Many conditions can cause pets to have seizures, which can be extremely upsetting to witness, especially if the seizure is unexpected. Our team at MountainView Veterinary Hospital wants to help by providing information about seizures in pets, and what you should do if your pet is affected.
Seizure causes in pets
A seizure is uncontrolled electrical activity between brain cells that causes temporary abnormalities in muscle tone, movements, behavior, sensations, and state of awareness. Seizures can be caused by issues inside the brain, as well as disease processes outside the brain. Causes in pets include:
- Idiopathic epilepsy — Dogs most commonly experience seizures caused by repeated activity with no known origin. The condition appears genetic, and seizures typically affect purebred dogs between the ages of 6 months and 6 years. Schnauzers, basset hounds, collies, cocker spaniels, Labrador retrievers, and golden retrievers are at increased risk.
- Viral infections — Viral infections, such as feline infectious peritonitis (FIP), feline immunodeficiency virus (FIV), and feline leukemia virus (FeLV), commonly cause seizures in young to middle-aged cats. Other signs may include fever, respiratory signs, vomiting, and diarrhea.
- Brain tumors — Tumors, such as meningiomas, commonly cause seizures in senior dogs and cats.
- Toxins — Toxic substances, including xylitol, caffeine, rodenticides, and certain medications, can cause seizures in pets.
- Trauma — A traumatic brain injury can result in seizures.
- Systemic disease — High blood pressure, hypoglycemia, liver disease, and kidney disease can lead to seizures.
- Heatstroke — Body temperatures above 106 degrees in pets can cause brain inflammation that leads to seizures.
Seizure signs in pets
Seizures can be generalized and involve the entire body, or focal, involving only one body area. Most seizures proceed through three stages.
- Pre-ictal phase — Before the seizure occurs, your pet may hide, seem nervous, or seek attention. They may also be restless, whine, shake, or salivate. This phase typically lasts a few seconds to a few hours. The pet may sense an episode is about to occur.
- Ictal phase — This is the phase when the seizure occurs. Signs can be mild, including slight alterations in mental awareness, licking lips, staring aimlessly, and twitching a single limb. If the pet experiences a grand mal seizure, signs are much more dramatic, including losing consciousness, paddling limbs, drawing the head backward, and urinating and defecating.
- Post ictal phase — Following a seizure, pets are typically confused and disoriented, and in some cases, become temporarily blind.
Seizure diagnosis in pets
The seizure’s underlying cause must be determined to properly address your pet’s condition. Diagnostic measures include:
- History — We will ask you to provide a thorough history about your pet’s medications, if they ingested any potentially toxic substances, if they injured their head, and if they have any known health conditions.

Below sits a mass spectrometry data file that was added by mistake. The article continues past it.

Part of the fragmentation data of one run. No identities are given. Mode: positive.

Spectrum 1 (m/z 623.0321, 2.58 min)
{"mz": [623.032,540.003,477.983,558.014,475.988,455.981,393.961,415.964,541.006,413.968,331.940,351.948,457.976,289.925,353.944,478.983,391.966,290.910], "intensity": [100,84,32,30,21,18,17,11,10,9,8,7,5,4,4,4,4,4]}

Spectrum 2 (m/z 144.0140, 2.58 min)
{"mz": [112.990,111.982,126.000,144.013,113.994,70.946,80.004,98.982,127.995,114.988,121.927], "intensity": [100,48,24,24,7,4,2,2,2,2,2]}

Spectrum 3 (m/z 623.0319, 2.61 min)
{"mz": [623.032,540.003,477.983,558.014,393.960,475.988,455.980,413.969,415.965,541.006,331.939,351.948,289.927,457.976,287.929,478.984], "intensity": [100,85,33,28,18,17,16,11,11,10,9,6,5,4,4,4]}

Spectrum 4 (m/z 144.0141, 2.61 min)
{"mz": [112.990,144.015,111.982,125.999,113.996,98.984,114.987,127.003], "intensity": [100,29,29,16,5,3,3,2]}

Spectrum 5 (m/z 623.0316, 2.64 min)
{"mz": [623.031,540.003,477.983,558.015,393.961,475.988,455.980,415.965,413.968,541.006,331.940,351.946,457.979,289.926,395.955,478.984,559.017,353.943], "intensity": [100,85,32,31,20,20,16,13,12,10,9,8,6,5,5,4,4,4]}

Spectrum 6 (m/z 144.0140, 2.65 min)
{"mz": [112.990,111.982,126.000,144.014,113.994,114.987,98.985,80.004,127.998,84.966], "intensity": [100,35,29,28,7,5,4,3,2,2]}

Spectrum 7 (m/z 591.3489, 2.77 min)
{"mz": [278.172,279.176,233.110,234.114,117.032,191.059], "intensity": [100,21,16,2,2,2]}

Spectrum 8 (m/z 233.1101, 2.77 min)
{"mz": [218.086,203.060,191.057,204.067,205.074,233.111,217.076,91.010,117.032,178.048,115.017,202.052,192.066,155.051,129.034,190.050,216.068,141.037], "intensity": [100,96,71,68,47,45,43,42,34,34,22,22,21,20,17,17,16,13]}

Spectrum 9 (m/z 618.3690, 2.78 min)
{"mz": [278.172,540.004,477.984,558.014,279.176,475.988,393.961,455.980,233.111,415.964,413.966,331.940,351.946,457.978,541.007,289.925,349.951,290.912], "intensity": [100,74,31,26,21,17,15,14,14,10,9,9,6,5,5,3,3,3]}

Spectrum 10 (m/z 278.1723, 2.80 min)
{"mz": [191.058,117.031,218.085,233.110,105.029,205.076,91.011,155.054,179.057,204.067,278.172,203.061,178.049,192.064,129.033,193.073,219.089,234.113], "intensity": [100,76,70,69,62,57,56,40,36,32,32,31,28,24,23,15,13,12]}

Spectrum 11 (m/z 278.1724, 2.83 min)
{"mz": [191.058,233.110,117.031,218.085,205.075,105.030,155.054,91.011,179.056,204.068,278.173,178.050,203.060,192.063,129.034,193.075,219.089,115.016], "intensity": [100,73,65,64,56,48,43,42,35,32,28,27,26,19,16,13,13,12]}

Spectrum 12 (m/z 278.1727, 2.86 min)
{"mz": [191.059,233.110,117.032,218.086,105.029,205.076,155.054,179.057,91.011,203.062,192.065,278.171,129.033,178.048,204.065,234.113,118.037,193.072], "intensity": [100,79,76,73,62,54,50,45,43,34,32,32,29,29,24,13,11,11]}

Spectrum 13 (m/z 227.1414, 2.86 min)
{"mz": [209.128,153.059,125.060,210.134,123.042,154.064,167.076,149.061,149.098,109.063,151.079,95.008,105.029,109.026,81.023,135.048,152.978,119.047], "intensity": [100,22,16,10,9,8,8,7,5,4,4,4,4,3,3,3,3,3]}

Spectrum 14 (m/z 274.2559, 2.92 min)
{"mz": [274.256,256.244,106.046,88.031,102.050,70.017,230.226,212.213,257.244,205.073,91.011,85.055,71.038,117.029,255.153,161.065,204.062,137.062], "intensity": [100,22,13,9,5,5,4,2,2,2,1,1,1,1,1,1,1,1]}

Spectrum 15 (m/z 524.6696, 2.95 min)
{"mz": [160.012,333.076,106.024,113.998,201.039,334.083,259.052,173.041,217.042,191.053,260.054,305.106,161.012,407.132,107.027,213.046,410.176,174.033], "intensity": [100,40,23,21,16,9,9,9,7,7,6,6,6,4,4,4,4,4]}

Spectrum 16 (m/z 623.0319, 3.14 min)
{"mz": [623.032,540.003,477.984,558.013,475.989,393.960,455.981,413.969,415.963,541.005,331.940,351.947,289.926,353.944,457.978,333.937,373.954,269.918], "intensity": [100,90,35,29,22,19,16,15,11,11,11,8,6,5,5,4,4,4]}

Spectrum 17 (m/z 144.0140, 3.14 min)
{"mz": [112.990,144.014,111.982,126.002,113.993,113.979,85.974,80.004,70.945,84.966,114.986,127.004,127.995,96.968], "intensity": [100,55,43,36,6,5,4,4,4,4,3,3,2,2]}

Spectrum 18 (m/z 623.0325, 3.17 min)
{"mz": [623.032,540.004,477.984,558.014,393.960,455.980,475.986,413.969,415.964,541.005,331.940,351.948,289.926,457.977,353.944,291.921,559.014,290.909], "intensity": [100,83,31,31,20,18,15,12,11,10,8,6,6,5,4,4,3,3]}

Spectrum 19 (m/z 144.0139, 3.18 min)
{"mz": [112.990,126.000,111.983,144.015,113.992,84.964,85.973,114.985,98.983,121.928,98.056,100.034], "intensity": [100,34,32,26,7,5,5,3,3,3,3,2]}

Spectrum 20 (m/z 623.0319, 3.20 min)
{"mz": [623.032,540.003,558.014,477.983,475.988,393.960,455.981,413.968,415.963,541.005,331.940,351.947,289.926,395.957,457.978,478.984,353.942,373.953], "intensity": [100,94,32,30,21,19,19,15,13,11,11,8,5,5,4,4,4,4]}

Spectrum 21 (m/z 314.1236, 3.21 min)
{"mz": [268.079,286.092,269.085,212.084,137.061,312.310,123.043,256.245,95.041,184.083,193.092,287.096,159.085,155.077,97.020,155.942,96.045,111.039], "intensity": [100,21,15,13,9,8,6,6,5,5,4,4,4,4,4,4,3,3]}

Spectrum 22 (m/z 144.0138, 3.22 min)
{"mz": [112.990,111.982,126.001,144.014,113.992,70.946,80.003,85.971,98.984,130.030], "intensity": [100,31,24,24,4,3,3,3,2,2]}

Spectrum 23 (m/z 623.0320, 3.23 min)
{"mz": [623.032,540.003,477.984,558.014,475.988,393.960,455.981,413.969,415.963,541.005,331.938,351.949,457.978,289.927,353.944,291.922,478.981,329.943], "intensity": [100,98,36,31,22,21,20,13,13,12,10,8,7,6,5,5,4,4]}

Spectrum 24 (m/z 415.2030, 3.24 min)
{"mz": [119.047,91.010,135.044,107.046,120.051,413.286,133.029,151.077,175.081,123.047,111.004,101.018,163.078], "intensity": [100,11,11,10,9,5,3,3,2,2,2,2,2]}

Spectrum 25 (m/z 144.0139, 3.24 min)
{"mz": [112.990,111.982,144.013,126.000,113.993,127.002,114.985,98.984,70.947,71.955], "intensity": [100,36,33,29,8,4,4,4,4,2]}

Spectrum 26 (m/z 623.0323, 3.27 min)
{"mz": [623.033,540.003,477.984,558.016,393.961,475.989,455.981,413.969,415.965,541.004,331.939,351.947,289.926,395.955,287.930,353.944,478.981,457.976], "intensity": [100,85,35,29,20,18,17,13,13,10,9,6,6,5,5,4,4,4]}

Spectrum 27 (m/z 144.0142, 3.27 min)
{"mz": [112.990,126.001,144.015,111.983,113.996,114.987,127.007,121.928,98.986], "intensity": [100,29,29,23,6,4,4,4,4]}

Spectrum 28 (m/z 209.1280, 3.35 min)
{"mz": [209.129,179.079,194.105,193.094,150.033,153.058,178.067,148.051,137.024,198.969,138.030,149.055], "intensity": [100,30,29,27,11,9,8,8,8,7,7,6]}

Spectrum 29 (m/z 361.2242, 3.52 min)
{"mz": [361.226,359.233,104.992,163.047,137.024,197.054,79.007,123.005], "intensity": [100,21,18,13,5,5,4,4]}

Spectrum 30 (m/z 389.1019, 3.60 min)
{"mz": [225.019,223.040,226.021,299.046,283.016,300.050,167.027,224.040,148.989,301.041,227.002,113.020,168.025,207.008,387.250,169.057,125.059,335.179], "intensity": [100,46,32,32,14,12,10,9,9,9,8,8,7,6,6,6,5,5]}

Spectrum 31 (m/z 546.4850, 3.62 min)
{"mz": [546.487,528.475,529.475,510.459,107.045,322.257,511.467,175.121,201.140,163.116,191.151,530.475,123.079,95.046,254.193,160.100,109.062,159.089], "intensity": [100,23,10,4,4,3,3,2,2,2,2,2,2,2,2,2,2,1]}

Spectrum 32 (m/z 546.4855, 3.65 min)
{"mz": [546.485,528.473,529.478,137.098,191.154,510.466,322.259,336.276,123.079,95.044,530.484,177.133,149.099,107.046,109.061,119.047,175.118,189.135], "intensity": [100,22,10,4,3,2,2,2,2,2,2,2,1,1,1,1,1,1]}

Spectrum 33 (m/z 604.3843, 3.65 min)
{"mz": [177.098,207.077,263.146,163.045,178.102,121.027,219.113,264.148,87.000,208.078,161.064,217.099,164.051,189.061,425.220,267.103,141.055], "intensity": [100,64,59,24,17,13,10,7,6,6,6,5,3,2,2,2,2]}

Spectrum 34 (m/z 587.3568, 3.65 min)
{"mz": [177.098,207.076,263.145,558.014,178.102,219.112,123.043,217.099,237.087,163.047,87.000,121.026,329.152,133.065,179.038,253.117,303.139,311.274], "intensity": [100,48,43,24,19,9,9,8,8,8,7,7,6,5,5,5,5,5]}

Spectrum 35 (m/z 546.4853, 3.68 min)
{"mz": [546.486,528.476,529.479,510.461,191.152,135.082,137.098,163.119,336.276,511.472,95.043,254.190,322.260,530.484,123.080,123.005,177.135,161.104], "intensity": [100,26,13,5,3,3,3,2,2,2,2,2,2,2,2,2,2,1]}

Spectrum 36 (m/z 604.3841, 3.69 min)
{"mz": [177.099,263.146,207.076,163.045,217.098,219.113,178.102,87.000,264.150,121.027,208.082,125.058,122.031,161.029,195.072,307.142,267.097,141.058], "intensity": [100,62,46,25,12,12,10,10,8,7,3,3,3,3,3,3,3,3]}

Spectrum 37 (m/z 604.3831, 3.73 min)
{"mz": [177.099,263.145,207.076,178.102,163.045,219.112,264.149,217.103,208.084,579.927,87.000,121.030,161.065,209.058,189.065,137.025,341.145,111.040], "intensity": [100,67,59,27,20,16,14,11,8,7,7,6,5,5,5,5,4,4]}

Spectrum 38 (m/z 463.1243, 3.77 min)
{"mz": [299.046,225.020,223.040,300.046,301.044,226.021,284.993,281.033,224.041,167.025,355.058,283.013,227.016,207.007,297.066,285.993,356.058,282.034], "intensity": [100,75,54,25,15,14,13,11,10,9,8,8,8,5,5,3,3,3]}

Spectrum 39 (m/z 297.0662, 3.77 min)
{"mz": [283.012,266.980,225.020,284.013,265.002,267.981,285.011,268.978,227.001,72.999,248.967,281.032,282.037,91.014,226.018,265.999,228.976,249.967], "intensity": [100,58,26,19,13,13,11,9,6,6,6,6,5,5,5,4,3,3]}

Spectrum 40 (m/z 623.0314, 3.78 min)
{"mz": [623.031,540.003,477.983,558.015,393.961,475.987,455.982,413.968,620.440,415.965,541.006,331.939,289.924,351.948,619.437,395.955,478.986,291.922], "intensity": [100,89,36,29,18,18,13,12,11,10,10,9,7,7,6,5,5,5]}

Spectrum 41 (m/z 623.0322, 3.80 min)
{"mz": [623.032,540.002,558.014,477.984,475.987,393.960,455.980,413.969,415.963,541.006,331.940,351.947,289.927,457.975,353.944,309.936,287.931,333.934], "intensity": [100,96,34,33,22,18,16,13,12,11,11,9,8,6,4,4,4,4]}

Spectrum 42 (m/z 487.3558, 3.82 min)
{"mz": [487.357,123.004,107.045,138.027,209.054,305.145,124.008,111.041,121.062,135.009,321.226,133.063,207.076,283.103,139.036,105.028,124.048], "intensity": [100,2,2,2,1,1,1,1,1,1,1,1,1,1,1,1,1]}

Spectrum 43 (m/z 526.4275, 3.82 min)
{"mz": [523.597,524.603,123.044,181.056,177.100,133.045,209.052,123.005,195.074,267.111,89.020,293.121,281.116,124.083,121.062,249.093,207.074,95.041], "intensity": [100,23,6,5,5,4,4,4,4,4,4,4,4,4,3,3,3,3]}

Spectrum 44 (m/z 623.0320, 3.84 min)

- Physical examination — We will evaluate your pet thoroughly from nose to tail to see if any abnormalities are present that could explain your pet’s condition.
- Blood work — We will perform a complete blood count and biochemistry profile to determine if any irregularities are present.
- Advanced imaging — We may recommend advanced imaging, such as magnetic resonance imaging (MRI) or computed tomography (CT).
Seizure treatment in pets
The seizure’s underlying cause will determine your pet’s treatment. In epileptic pets, treatment may not be necessary unless the case is severe. Typically, treatment is started in pets who have more than one seizure a month, experience seizure clusters, or who have a severe or prolonged grand mal seizure. Usually, pets who start on an anticonvulsant must receive the medication for life. In addition, your pet’s diet may be changed to include medium-chain fatty acids as a fat source. These fats, such as dairy fat, coconut oil, and palm kernel oil, may cause a direct anti-seizure effect to help improve seizure control.
Handling a seizing pet
Steps you can take if your pet experiences a seizure include:
- Remain calm — Witnessing a seizing pet is upsetting, but you should remain calm to ensure your pet gets the help they need.
- Protect your pet from injury — Move your pet away from hard objects and stairs, so they do not injure themselves during the seizure.
- Remove other pets — Some pets may act aggressively toward a seizing pet, so remove other pets to ensure they don’t interfere.
- Don’t get bitten — Pets don’t swallow their tongue, so don’t place your hands near their mouth to avoid being bitten.
- Time the seizure — Record how long the seizure lasts.
- Video the seizure — If possible, have someone video your pet’s seizure, so you can show our veterinary professionals the episode.
- Contact your veterinarian — Once the seizure is over, contact MountainView Veterinary Hospital for advice on how to proceed. If your pet seizes for longer than three minutes, rush them to an emergency veterinary hospital as soon as possible.
- Comfort your pet — Most pets are upset after a seizure, and will look to you for comfort.
Seizures are concerning for you and your pet, but knowing what actions to take can help you stay calm in the moment. If your pet experiences a seizure, contact our team at MountainView Veterinary Hospital as soon as possible, so we can determine if they need immediate care.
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